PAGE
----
• What is required when you are doing the goal?
  • What is required after you have achieved the goal? (ex: how will you sustain it?)
  • Will the effects of preparing for, doing, or achieving the goal be positive, negative or both?

Now that you have a sense of what’s required to plan, prepare for, do and follow up on each of your goals, you are now ready to build your action plan.

Evaluating Your Responses

I want you to go back to the ranks and timelines you set for each of your goals in the previous article entitled “Setting Goals“. Depending on your ideal timelines for each of your goals, you’ll now need to consider your answers to the 10 questions above. For example, if you want to take a trip to Italy next summer, hopefully by answering the questions above, you’ll have a sense of how much this trip would cost; how much time you would want to spend; whether you’ll need a babysitter or petsitter; whether you will need to ask for time off from work or how it may affect your schooling; what kinds of health precautions you may need to be aware of; and any other factors that may come into play when planning for the trip, taking the trip and then afterwards once you’ve returned home.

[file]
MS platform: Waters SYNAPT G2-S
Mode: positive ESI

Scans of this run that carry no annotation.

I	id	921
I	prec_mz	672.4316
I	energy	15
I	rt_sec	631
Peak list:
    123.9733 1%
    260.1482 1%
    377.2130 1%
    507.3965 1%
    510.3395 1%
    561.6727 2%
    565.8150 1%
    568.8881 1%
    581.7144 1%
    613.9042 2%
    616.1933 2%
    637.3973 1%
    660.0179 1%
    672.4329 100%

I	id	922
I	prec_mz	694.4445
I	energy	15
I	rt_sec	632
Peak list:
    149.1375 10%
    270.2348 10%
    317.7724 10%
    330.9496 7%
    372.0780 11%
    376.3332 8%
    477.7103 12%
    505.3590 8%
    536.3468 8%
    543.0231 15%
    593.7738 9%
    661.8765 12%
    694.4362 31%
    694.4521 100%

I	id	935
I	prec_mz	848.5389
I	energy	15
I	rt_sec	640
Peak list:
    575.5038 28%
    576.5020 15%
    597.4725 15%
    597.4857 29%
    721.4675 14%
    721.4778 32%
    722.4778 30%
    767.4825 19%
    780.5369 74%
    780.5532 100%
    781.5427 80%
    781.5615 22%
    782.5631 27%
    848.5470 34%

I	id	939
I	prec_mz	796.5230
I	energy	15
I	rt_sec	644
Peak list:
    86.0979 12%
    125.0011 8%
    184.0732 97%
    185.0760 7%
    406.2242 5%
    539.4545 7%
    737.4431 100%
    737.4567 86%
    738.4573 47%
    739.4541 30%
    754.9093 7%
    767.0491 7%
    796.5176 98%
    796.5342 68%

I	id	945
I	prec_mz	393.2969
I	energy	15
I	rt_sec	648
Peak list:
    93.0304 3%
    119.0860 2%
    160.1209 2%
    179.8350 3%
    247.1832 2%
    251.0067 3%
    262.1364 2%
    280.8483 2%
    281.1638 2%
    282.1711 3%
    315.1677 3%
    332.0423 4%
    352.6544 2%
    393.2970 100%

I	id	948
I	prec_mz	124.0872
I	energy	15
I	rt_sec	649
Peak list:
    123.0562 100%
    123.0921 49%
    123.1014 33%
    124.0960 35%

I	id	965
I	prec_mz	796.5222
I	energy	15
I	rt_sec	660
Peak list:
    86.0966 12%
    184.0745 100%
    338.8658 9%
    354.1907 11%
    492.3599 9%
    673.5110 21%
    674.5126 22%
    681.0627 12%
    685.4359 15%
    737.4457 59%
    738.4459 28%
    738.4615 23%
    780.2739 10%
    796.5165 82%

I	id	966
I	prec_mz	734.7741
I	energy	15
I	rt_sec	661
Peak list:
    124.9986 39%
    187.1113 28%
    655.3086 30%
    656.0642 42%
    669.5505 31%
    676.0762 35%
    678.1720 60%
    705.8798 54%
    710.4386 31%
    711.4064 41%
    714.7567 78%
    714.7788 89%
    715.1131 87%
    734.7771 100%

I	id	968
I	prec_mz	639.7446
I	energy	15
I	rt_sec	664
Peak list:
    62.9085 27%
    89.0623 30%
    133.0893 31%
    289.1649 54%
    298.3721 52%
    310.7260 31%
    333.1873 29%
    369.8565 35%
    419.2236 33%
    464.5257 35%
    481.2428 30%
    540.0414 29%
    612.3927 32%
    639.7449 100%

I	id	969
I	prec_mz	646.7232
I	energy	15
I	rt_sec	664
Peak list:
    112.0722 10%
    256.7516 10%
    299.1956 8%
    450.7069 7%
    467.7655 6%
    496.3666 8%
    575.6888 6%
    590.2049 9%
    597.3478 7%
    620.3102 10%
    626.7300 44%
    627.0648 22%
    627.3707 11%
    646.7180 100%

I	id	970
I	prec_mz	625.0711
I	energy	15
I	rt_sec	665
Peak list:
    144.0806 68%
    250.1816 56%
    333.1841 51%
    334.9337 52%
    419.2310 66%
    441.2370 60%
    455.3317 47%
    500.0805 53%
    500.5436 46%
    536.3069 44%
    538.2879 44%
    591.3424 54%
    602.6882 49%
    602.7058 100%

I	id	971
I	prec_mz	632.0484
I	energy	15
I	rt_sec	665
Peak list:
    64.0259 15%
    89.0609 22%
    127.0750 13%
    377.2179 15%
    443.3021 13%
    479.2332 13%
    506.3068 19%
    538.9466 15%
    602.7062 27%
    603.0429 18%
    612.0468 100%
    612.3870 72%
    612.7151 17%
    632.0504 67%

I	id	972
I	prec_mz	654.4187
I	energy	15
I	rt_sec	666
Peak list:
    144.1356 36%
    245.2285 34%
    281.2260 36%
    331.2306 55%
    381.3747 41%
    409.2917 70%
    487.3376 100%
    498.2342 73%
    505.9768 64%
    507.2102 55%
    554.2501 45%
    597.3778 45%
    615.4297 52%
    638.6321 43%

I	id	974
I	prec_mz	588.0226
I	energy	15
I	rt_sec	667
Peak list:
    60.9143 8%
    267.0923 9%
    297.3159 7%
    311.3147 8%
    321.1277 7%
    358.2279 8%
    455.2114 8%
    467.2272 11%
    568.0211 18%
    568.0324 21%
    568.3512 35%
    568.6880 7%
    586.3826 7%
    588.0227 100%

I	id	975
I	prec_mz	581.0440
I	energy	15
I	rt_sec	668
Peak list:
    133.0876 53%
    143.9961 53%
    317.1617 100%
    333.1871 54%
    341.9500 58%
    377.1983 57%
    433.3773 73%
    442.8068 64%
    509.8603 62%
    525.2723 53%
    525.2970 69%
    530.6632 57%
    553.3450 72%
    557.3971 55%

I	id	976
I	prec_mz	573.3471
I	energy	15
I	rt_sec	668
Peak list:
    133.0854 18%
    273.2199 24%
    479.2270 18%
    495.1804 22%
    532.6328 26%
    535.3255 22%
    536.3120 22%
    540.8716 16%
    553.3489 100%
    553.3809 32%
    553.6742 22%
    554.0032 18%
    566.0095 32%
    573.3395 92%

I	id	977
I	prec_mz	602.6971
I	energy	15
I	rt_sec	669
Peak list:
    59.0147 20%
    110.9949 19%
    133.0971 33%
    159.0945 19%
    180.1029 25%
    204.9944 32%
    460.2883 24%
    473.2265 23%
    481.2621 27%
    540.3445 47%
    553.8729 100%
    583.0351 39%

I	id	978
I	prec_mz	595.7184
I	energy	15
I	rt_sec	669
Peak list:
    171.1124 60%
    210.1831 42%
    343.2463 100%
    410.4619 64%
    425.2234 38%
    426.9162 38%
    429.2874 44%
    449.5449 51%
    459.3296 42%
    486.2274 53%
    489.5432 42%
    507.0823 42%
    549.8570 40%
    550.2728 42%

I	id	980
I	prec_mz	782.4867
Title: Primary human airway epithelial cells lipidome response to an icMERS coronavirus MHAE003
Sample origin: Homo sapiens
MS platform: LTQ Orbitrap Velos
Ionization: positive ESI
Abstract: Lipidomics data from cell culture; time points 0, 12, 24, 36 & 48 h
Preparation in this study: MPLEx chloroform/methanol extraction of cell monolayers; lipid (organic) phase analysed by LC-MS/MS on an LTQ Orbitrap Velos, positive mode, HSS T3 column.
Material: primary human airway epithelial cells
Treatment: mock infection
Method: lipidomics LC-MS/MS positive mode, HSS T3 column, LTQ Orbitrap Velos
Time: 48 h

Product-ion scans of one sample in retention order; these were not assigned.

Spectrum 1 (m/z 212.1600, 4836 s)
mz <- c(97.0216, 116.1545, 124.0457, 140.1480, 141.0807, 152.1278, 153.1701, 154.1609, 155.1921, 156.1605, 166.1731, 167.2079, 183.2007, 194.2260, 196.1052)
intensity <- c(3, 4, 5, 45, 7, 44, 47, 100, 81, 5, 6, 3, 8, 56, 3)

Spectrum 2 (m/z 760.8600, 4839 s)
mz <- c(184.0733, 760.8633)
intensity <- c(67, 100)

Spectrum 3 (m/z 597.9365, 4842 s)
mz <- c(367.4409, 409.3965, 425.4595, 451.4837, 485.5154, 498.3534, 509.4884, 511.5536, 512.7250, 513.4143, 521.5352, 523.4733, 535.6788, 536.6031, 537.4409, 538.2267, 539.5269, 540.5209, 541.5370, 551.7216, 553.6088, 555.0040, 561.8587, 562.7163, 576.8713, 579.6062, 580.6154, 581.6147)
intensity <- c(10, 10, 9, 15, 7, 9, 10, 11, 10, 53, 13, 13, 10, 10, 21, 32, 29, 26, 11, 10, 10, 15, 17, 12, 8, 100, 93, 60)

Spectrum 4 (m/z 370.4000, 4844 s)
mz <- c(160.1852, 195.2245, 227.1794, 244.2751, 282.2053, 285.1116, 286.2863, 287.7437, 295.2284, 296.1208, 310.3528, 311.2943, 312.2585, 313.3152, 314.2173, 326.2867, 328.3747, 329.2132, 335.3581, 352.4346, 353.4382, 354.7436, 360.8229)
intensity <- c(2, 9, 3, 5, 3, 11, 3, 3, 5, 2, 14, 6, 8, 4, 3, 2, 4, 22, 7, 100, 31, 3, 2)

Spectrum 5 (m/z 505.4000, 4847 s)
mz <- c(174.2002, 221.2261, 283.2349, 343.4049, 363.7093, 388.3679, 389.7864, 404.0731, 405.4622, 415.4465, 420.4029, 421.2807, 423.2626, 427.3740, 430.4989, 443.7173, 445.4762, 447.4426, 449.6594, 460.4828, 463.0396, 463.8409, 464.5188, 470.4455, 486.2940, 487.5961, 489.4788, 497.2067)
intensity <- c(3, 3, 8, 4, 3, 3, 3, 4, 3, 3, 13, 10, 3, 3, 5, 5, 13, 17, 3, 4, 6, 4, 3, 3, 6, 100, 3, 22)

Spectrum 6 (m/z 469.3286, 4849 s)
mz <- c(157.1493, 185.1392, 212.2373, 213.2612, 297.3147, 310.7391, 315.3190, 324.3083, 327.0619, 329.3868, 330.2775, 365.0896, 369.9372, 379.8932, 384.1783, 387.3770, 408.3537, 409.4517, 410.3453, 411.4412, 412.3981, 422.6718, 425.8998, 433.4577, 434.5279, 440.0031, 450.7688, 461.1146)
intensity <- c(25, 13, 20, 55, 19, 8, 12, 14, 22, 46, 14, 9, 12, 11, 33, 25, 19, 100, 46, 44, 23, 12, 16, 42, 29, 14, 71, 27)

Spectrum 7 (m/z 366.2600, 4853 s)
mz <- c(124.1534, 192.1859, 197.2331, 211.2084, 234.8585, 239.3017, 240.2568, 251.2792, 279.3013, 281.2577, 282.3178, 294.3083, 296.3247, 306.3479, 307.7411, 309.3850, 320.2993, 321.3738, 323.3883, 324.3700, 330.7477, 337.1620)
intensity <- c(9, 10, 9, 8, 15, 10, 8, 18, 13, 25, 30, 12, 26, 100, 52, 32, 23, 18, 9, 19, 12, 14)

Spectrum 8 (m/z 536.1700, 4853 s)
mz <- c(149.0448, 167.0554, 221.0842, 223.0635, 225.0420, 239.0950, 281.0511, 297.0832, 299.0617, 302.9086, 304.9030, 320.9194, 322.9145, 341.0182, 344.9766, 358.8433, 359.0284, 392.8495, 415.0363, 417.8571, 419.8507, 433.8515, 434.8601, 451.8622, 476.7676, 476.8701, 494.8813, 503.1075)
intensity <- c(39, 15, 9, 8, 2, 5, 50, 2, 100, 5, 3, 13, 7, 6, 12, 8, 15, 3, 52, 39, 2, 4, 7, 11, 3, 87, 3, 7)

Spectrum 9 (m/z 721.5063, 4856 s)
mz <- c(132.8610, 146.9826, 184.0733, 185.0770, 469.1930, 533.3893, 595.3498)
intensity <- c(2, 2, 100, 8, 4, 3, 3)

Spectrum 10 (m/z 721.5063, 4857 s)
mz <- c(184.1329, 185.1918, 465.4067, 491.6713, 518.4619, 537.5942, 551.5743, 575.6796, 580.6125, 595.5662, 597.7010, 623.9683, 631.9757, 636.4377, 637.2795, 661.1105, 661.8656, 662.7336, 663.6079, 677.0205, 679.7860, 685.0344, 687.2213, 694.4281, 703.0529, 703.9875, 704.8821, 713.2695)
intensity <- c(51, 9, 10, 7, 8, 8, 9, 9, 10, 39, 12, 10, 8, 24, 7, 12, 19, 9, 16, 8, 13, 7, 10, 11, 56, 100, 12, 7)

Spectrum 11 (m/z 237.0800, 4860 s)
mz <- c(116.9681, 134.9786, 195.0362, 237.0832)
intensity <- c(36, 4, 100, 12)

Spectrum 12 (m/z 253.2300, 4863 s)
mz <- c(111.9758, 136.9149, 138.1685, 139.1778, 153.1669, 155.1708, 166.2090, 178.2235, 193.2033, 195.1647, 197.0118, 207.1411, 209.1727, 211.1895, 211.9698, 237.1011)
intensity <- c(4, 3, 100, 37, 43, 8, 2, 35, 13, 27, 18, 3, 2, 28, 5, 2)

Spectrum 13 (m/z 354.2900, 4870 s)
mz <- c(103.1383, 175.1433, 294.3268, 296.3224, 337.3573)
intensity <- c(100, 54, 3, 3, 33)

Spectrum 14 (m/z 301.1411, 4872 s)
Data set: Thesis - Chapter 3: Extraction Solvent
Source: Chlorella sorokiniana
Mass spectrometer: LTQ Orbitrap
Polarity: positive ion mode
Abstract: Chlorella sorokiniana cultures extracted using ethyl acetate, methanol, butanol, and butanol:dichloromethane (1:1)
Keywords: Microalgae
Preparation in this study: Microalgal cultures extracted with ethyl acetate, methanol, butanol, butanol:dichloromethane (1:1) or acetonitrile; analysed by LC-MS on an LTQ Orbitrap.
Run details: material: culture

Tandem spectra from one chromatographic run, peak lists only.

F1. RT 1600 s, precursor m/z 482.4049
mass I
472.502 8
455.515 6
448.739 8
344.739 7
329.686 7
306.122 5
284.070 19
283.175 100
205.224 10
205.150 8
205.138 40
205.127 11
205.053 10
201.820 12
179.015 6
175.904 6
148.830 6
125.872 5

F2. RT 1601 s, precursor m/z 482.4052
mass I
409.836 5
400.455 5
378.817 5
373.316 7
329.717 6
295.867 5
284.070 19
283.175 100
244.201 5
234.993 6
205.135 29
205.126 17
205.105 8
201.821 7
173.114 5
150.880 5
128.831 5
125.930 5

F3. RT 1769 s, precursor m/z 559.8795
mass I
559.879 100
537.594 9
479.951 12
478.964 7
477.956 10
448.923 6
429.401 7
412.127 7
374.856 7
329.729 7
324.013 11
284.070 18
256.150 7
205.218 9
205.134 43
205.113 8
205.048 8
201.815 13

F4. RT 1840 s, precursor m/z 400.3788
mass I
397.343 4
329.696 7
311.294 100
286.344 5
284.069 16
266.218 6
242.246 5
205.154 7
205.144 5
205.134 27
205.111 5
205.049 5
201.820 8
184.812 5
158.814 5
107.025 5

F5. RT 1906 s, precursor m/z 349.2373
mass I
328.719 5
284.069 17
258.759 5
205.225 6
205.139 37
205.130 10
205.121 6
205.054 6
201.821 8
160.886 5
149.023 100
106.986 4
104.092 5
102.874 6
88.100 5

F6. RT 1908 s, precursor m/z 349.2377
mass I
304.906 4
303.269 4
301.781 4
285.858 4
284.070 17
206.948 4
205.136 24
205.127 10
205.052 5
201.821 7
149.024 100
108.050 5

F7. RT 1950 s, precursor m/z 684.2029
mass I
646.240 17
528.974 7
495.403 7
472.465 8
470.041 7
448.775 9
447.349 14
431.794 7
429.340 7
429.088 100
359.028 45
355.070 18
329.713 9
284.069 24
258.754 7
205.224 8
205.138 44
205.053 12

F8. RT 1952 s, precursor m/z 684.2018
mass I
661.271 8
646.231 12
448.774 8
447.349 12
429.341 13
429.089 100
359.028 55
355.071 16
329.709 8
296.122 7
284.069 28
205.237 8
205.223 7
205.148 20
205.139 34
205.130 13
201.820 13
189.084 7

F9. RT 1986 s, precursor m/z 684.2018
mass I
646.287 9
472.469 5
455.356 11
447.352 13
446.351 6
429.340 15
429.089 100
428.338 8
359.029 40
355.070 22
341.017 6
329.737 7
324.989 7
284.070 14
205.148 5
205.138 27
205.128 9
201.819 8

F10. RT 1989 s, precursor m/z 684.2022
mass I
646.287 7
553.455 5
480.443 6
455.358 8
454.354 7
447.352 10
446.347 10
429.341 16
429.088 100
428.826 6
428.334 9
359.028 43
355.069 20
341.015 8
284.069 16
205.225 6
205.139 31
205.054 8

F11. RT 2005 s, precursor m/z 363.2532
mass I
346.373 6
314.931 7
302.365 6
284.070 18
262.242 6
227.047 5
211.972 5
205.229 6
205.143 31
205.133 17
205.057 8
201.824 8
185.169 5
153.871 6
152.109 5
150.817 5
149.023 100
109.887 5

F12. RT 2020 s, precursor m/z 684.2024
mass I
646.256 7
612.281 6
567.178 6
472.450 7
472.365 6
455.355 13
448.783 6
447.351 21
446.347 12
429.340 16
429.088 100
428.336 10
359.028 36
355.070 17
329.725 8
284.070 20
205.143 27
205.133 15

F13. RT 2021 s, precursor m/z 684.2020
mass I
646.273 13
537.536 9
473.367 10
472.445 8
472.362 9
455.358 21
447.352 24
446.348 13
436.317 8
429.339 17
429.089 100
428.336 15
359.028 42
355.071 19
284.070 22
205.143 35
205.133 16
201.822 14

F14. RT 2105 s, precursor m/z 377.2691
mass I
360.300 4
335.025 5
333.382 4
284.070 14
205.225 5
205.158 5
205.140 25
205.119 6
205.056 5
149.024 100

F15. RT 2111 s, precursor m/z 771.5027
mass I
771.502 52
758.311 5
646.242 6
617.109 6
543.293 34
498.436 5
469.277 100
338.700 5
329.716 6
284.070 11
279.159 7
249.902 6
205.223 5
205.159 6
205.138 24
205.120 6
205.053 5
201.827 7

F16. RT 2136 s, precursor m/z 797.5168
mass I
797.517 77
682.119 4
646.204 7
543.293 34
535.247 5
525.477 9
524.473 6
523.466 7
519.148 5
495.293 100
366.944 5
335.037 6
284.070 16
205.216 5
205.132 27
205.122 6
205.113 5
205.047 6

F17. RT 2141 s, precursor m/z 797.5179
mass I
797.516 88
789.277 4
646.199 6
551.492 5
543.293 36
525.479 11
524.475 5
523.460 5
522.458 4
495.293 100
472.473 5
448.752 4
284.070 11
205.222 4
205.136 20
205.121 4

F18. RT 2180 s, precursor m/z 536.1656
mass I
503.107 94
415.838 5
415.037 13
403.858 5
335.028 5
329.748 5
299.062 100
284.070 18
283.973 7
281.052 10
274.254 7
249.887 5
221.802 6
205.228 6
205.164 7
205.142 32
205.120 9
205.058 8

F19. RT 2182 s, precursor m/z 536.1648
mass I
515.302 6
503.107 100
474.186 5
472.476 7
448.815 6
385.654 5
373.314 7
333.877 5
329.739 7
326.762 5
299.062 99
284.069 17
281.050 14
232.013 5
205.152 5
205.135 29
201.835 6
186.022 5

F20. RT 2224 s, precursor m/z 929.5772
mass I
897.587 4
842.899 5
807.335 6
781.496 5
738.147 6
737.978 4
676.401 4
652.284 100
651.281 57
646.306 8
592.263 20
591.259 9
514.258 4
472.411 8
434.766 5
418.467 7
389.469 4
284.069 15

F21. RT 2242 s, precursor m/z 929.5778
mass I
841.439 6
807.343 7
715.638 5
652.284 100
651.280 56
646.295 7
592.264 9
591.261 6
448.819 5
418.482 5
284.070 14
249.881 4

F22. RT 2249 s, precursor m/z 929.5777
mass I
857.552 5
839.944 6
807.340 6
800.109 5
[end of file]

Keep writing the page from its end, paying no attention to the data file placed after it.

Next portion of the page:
If you’re planning to go to Italy in a month, your timeline will need to be respectful of the answers to the questions above. Take a moment to review your goals again. Are they realistic? Hopefully by now you will be better able to answer this question. If they are unrealistic, what can you adjust to make them more realistic? For example, if you want to rebuild a classic car but you won’t be able to save enough money until next year, now’s the time to adjust your timeline so you can better set yourself up for success. The great thing about setting multiple goals, if you choose to, is the ability to see how many of them require your money, time, energy and efforts. If you have a lot of goals that require more money than you will earn in that timeframe, use the ranks you assigned to your goals to schedule them in when you know you will have the money. For this part, you may need to spend some time calculating a budget for where you want your money to go. I highly recommend a website called Mint.com to help you with this task. It’s great to help you set budgets and assign categories. If you have a financial goal in mind, this website can help you plan for that.